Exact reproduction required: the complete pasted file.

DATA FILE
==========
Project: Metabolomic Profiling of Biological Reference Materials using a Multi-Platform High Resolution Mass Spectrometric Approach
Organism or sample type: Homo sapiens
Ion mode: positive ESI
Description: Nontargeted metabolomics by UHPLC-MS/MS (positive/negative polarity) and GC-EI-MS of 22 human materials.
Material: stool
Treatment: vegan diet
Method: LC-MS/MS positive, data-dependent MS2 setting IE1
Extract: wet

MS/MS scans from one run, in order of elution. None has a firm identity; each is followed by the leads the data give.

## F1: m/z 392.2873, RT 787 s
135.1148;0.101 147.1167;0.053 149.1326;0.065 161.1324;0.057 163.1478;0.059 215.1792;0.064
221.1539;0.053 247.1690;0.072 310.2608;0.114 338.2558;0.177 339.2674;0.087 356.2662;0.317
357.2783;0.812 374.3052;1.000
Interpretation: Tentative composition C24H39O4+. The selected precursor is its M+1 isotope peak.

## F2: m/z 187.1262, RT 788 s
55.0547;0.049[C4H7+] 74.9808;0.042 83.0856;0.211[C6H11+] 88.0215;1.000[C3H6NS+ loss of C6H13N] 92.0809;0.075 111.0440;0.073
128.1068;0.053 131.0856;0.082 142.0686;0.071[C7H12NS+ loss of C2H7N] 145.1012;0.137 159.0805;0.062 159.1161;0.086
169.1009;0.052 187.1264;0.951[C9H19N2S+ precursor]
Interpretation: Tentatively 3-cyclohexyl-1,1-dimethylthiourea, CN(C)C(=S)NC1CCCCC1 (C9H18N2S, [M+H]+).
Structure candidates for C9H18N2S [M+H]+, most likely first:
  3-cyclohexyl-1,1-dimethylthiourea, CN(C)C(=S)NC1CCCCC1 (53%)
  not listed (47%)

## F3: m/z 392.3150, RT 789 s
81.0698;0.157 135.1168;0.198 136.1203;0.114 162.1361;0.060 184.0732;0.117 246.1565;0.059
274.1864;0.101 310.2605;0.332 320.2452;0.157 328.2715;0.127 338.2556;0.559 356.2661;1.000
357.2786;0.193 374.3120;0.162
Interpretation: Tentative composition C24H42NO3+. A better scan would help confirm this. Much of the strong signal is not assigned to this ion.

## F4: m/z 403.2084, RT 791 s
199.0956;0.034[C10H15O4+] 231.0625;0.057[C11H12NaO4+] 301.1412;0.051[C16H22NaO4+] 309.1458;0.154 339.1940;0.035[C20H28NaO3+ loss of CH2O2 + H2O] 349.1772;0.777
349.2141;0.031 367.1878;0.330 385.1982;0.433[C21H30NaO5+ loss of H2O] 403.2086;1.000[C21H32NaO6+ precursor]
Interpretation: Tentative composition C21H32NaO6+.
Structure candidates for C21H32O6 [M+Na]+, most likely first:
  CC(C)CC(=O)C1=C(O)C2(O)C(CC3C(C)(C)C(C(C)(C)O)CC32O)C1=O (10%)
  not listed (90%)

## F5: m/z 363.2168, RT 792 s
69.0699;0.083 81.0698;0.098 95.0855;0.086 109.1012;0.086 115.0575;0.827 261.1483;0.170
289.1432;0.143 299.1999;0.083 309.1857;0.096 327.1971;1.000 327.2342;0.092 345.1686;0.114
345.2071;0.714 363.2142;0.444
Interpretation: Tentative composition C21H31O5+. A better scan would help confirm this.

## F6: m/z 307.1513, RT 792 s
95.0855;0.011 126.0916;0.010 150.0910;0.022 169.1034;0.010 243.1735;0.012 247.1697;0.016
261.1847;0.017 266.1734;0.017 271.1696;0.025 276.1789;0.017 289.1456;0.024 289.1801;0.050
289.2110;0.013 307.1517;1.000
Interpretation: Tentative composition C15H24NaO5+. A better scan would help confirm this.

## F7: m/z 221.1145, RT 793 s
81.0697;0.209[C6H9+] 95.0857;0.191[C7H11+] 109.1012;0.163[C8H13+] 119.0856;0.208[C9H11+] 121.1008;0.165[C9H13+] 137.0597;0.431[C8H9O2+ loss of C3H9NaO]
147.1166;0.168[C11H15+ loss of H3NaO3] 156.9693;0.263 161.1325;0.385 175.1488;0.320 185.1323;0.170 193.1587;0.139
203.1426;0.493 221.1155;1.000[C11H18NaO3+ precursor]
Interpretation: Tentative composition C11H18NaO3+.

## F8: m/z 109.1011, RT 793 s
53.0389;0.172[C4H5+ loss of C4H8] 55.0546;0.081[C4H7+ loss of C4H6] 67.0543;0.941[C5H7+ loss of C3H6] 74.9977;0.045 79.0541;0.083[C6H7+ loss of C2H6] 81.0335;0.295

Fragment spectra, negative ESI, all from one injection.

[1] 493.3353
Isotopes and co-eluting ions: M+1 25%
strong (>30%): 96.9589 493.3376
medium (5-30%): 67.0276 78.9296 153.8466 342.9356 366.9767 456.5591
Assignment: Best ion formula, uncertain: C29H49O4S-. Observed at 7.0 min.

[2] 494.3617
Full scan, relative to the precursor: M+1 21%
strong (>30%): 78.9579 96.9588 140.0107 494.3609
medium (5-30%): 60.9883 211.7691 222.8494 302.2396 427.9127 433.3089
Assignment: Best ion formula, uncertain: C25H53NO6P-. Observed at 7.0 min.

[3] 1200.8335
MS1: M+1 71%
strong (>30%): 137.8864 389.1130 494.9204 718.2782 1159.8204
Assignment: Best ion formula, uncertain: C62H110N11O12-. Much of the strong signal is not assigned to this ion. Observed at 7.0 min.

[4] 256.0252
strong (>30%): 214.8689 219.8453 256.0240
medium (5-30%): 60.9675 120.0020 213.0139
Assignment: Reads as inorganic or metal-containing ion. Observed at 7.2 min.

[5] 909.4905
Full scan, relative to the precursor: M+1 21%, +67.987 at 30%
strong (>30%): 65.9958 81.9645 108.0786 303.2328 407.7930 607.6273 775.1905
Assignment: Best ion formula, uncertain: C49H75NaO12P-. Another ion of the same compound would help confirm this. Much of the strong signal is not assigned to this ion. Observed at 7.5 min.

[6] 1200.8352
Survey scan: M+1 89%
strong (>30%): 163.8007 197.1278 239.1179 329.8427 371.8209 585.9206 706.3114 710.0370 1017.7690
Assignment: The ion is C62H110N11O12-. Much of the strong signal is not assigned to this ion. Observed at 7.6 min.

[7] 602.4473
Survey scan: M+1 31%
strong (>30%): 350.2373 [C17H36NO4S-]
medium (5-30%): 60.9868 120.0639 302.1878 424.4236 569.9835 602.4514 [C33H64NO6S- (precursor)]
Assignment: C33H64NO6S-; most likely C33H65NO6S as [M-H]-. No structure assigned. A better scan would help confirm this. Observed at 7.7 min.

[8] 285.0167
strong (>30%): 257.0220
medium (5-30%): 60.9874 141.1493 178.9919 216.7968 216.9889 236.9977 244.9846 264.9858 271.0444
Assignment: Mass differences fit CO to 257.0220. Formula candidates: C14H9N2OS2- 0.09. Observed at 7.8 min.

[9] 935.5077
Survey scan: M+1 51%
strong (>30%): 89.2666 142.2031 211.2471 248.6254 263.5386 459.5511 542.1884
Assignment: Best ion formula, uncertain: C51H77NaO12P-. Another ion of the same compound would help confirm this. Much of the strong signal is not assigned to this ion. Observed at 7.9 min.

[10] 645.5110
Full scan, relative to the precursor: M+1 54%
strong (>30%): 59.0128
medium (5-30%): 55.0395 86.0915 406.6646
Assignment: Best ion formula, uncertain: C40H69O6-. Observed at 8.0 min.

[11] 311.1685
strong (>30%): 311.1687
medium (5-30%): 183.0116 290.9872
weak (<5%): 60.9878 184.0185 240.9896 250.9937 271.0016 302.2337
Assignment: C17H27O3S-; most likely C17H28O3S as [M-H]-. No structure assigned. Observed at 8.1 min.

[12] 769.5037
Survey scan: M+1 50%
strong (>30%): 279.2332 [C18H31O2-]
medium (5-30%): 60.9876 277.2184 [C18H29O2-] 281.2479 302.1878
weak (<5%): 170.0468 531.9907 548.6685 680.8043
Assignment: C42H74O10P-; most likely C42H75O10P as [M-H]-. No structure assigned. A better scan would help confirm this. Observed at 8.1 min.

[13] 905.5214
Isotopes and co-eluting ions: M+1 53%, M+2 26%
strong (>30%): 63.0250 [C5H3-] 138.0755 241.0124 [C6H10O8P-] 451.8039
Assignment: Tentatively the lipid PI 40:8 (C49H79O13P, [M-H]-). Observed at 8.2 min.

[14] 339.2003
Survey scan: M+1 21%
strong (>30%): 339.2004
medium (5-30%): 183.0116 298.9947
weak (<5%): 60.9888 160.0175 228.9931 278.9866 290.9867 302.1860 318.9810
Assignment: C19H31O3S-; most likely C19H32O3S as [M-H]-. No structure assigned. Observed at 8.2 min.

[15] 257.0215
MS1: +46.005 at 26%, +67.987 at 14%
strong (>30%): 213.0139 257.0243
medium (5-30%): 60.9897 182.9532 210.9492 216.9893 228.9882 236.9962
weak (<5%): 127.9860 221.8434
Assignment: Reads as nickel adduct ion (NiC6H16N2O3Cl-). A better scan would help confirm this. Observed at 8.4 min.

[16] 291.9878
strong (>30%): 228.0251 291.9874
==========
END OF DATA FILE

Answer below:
Project: Metabolomic Profiling of Biological Reference Materials using a Multi-Platform High Resolution Mass Spectrometric Approach
Organism or sample type: Homo sapiens
Ion mode: positive ESI
Description: Nontargeted metabolomics by UHPLC-MS/MS (positive/negative polarity) and GC-EI-MS of 22 human materials.
Material: stool
Treatment: vegan diet
Method: LC-MS/MS positive, data-dependent MS2 setting IE1
Extract: wet

MS/MS scans from one run, in order of elution. None has a firm identity; each is followed by the leads the data give.

## F1: m/z 392.2873, RT 787 s
135.1148;0.101 147.1167;0.053 149.1326;0.065 161.1324;0.057 163.1478;0.059 215.1792;0.064
221.1539;0.053 247.1690;0.072 310.2608;0.114 338.2558;0.177 339.2674;0.087 356.2662;0.317
357.2783;0.812 374.3052;1.000
Interpretation: Tentative composition C24H39O4+. The selected precursor is its M+1 isotope peak.

## F2: m/z 187.1262, RT 788 s
55.0547;0.049[C4H7+] 74.9808;0.042 83.0856;0.211[C6H11+] 88.0215;1.000[C3H6NS+ loss of C6H13N] 92.0809;0.075 111.0440;0.073
128.1068;0.053 131.0856;0.082 142.0686;0.071[C7H12NS+ loss of C2H7N] 145.1012;0.137 159.0805;0.062 159.1161;0.086
169.1009;0.052 187.1264;0.951[C9H19N2S+ precursor]
Interpretation: Tentatively 3-cyclohexyl-1,1-dimethylthiourea, CN(C)C(=S)NC1CCCCC1 (C9H18N2S, [M+H]+).
Structure candidates for C9H18N2S [M+H]+, most likely first:
  3-cyclohexyl-1,1-dimethylthiourea, CN(C)C(=S)NC1CCCCC1 (53%)
  not listed (47%)

## F3: m/z 392.3150, RT 789 s
81.0698;0.157 135.1168;0.198 136.1203;0.114 162.1361;0.060 184.0732;0.117 246.1565;0.059
274.1864;0.101 310.2605;0.332 320.2452;0.157 328.2715;0.127 338.2556;0.559 356.2661;1.000
357.2786;0.193 374.3120;0.162
Interpretation: Tentative composition C24H42NO3+. A better scan would help confirm this. Much of the strong signal is not assigned to this ion.

## F4: m/z 403.2084, RT 791 s
199.0956;0.034[C10H15O4+] 231.0625;0.057[C11H12NaO4+] 301.1412;0.051[C16H22NaO4+] 309.1458;0.154 339.1940;0.035[C20H28NaO3+ loss of CH2O2 + H2O] 349.1772;0.777
349.2141;0.031 367.1878;0.330 385.1982;0.433[C21H30NaO5+ loss of H2O] 403.2086;1.000[C21H32NaO6+ precursor]
Interpretation: Tentative composition C21H32NaO6+.
Structure candidates for C21H32O6 [M+Na]+, most likely first:
  CC(C)CC(=O)C1=C(O)C2(O)C(CC3C(C)(C)C(C(C)(C)O)CC32O)C1=O (10%)
  not listed (90%)

## F5: m/z 363.2168, RT 792 s
69.0699;0.083 81.0698;0.098 95.0855;0.086 109.1012;0.086 115.0575;0.827 261.1483;0.170
289.1432;0.143 299.1999;0.083 309.1857;0.096 327.1971;1.000 327.2342;0.092 345.1686;0.114
345.2071;0.714 363.2142;0.444
Interpretation: Tentative composition C21H31O5+. A better scan would help confirm this.

## F6: m/z 307.1513, RT 792 s
95.0855;0.011 126.0916;0.010 150.0910;0.022 169.1034;0.010 243.1735;0.012 247.1697;0.016
261.1847;0.017 266.1734;0.017 271.1696;0.025 276.1789;0.017 289.1456;0.024 289.1801;0.050
289.2110;0.013 307.1517;1.000
Interpretation: Tentative composition C15H24NaO5+. A better scan would help confirm this.

## F7: m/z 221.1145, RT 793 s
81.0697;0.209[C6H9+] 95.0857;0.191[C7H11+] 109.1012;0.163[C8H13+] 119.0856;0.208[C9H11+] 121.1008;0.165[C9H13+] 137.0597;0.431[C8H9O2+ loss of C3H9NaO]
147.1166;0.168[C11H15+ loss of H3NaO3] 156.9693;0.263 161.1325;0.385 175.1488;0.320 185.1323;0.170 193.1587;0.139
203.1426;0.493 221.1155;1.000[C11H18NaO3+ precursor]
Interpretation: Tentative composition C11H18NaO3+.

## F8: m/z 109.1011, RT 793 s
53.0389;0.172[C4H5+ loss of C4H8] 55.0546;0.081[C4H7+ loss of C4H6] 67.0543;0.941[C5H7+ loss of C3H6] 74.9977;0.045 79.0541;0.083[C6H7+ loss of C2H6] 81.0335;0.295

Fragment spectra, negative ESI, all from one injection.

[1] 493.3353
Isotopes and co-eluting ions: M+1 25%
strong (>30%): 96.9589 493.3376
medium (5-30%): 67.0276 78.9296 153.8466 342.9356 366.9767 456.5591
Assignment: Best ion formula, uncertain: C29H49O4S-. Observed at 7.0 min.

[2] 494.3617
Full scan, relative to the precursor: M+1 21%
strong (>30%): 78.9579 96.9588 140.0107 494.3609
medium (5-30%): 60.9883 211.7691 222.8494 302.2396 427.9127 433.3089
Assignment: Best ion formula, uncertain: C25H53NO6P-. Observed at 7.0 min.

[3] 1200.8335
MS1: M+1 71%
strong (>30%): 137.8864 389.1130 494.9204 718.2782 1159.8204
Assignment: Best ion formula, uncertain: C62H110N11O12-. Much of the strong signal is not assigned to this ion. Observed at 7.0 min.

[4] 256.0252
strong (>30%): 214.8689 219.8453 256.0240
medium (5-30%): 60.9675 120.0020 213.0139
Assignment: Reads as inorganic or metal-containing ion. Observed at 7.2 min.

[5] 909.4905
Full scan, relative to the precursor: M+1 21%, +67.987 at 30%
strong (>30%): 65.9958 81.9645 108.0786 303.2328 407.7930 607.6273 775.1905
Assignment: Best ion formula, uncertain: C49H75NaO12P-. Another ion of the same compound would help confirm this. Much of the strong signal is not assigned to this ion. Observed at 7.5 min.

[6] 1200.8352
Survey scan: M+1 89%
strong (>30%): 163.8007 197.1278 239.1179 329.8427 371.8209 585.9206 706.3114 710.0370 1017.7690
Assignment: The ion is C62H110N11O12-. Much of the strong signal is not assigned to this ion. Observed at 7.6 min.

[7] 602.4473
Survey scan: M+1 31%
strong (>30%): 350.2373 [C17H36NO4S-]
medium (5-30%): 60.9868 120.0639 302.1878 424.4236 569.9835 602.4514 [C33H64NO6S- (precursor)]
Assignment: C33H64NO6S-; most likely C33H65NO6S as [M-H]-. No structure assigned. A better scan would help confirm this. Observed at 7.7 min.

[8] 285.0167
strong (>30%): 257.0220
medium (5-30%): 60.9874 141.1493 178.9919 216.7968 216.9889 236.9977 244.9846 264.9858 271.0444
Assignment: Mass differences fit CO to 257.0220. Formula candidates: C14H9N2OS2- 0.09. Observed at 7.8 min.

[9] 935.5077
Survey scan: M+1 51%
strong (>30%): 89.2666 142.2031 211.2471 248.6254 263.5386 459.5511 542.1884
Assignment: Best ion formula, uncertain: C51H77NaO12P-. Another ion of the same compound would help confirm this. Much of the strong signal is not assigned to this ion. Observed at 7.9 min.

[10] 645.5110
Full scan, relative to the precursor: M+1 54%
strong (>30%): 59.0128
medium (5-30%): 55.0395 86.0915 406.6646
Assignment: Best ion formula, uncertain: C40H69O6-. Observed at 8.0 min.

[11] 311.1685
strong (>30%): 311.1687
medium (5-30%): 183.0116 290.9872
weak (<5%): 60.9878 184.0185 240.9896 250.9937 271.0016 302.2337
Assignment: C17H27O3S-; most likely C17H28O3S as [M-H]-. No structure assigned. Observed at 8.1 min.

[12] 769.5037
Survey scan: M+1 50%
strong (>30%): 279.2332 [C18H31O2-]
medium (5-30%): 60.9876 277.2184 [C18H29O2-] 281.2479 302.1878
weak (<5%): 170.0468 531.9907 548.6685 680.8043
Assignment: C42H74O10P-; most likely C42H75O10P as [M-H]-. No structure assigned. A better scan would help confirm this. Observed at 8.1 min.

[13] 905.5214
Isotopes and co-eluting ions: M+1 53%, M+2 26%
strong (>30%): 63.0250 [C5H3-] 138.0755 241.0124 [C6H10O8P-] 451.8039
Assignment: Tentatively the lipid PI 40:8 (C49H79O13P, [M-H]-). Observed at 8.2 min.

[14] 339.2003
Survey scan: M+1 21%
strong (>30%): 339.2004
medium (5-30%): 183.0116 298.9947
weak (<5%): 60.9888 160.0175 228.9931 278.9866 290.9867 302.1860 318.9810
Assignment: C19H31O3S-; most likely C19H32O3S as [M-H]-. No structure assigned. Observed at 8.2 min.

[15] 257.0215
MS1: +46.005 at 26%, +67.987 at 14%
strong (>30%): 213.0139 257.0243
medium (5-30%): 60.9897 182.9532 210.9492 216.9893 228.9882 236.9962
weak (<5%): 127.9860 221.8434
Assignment: Reads as nickel adduct ion (NiC6H16N2O3Cl-). A better scan would help confirm this. Observed at 8.4 min.

[16] 291.9878
strong (>30%): 228.0251 291.9874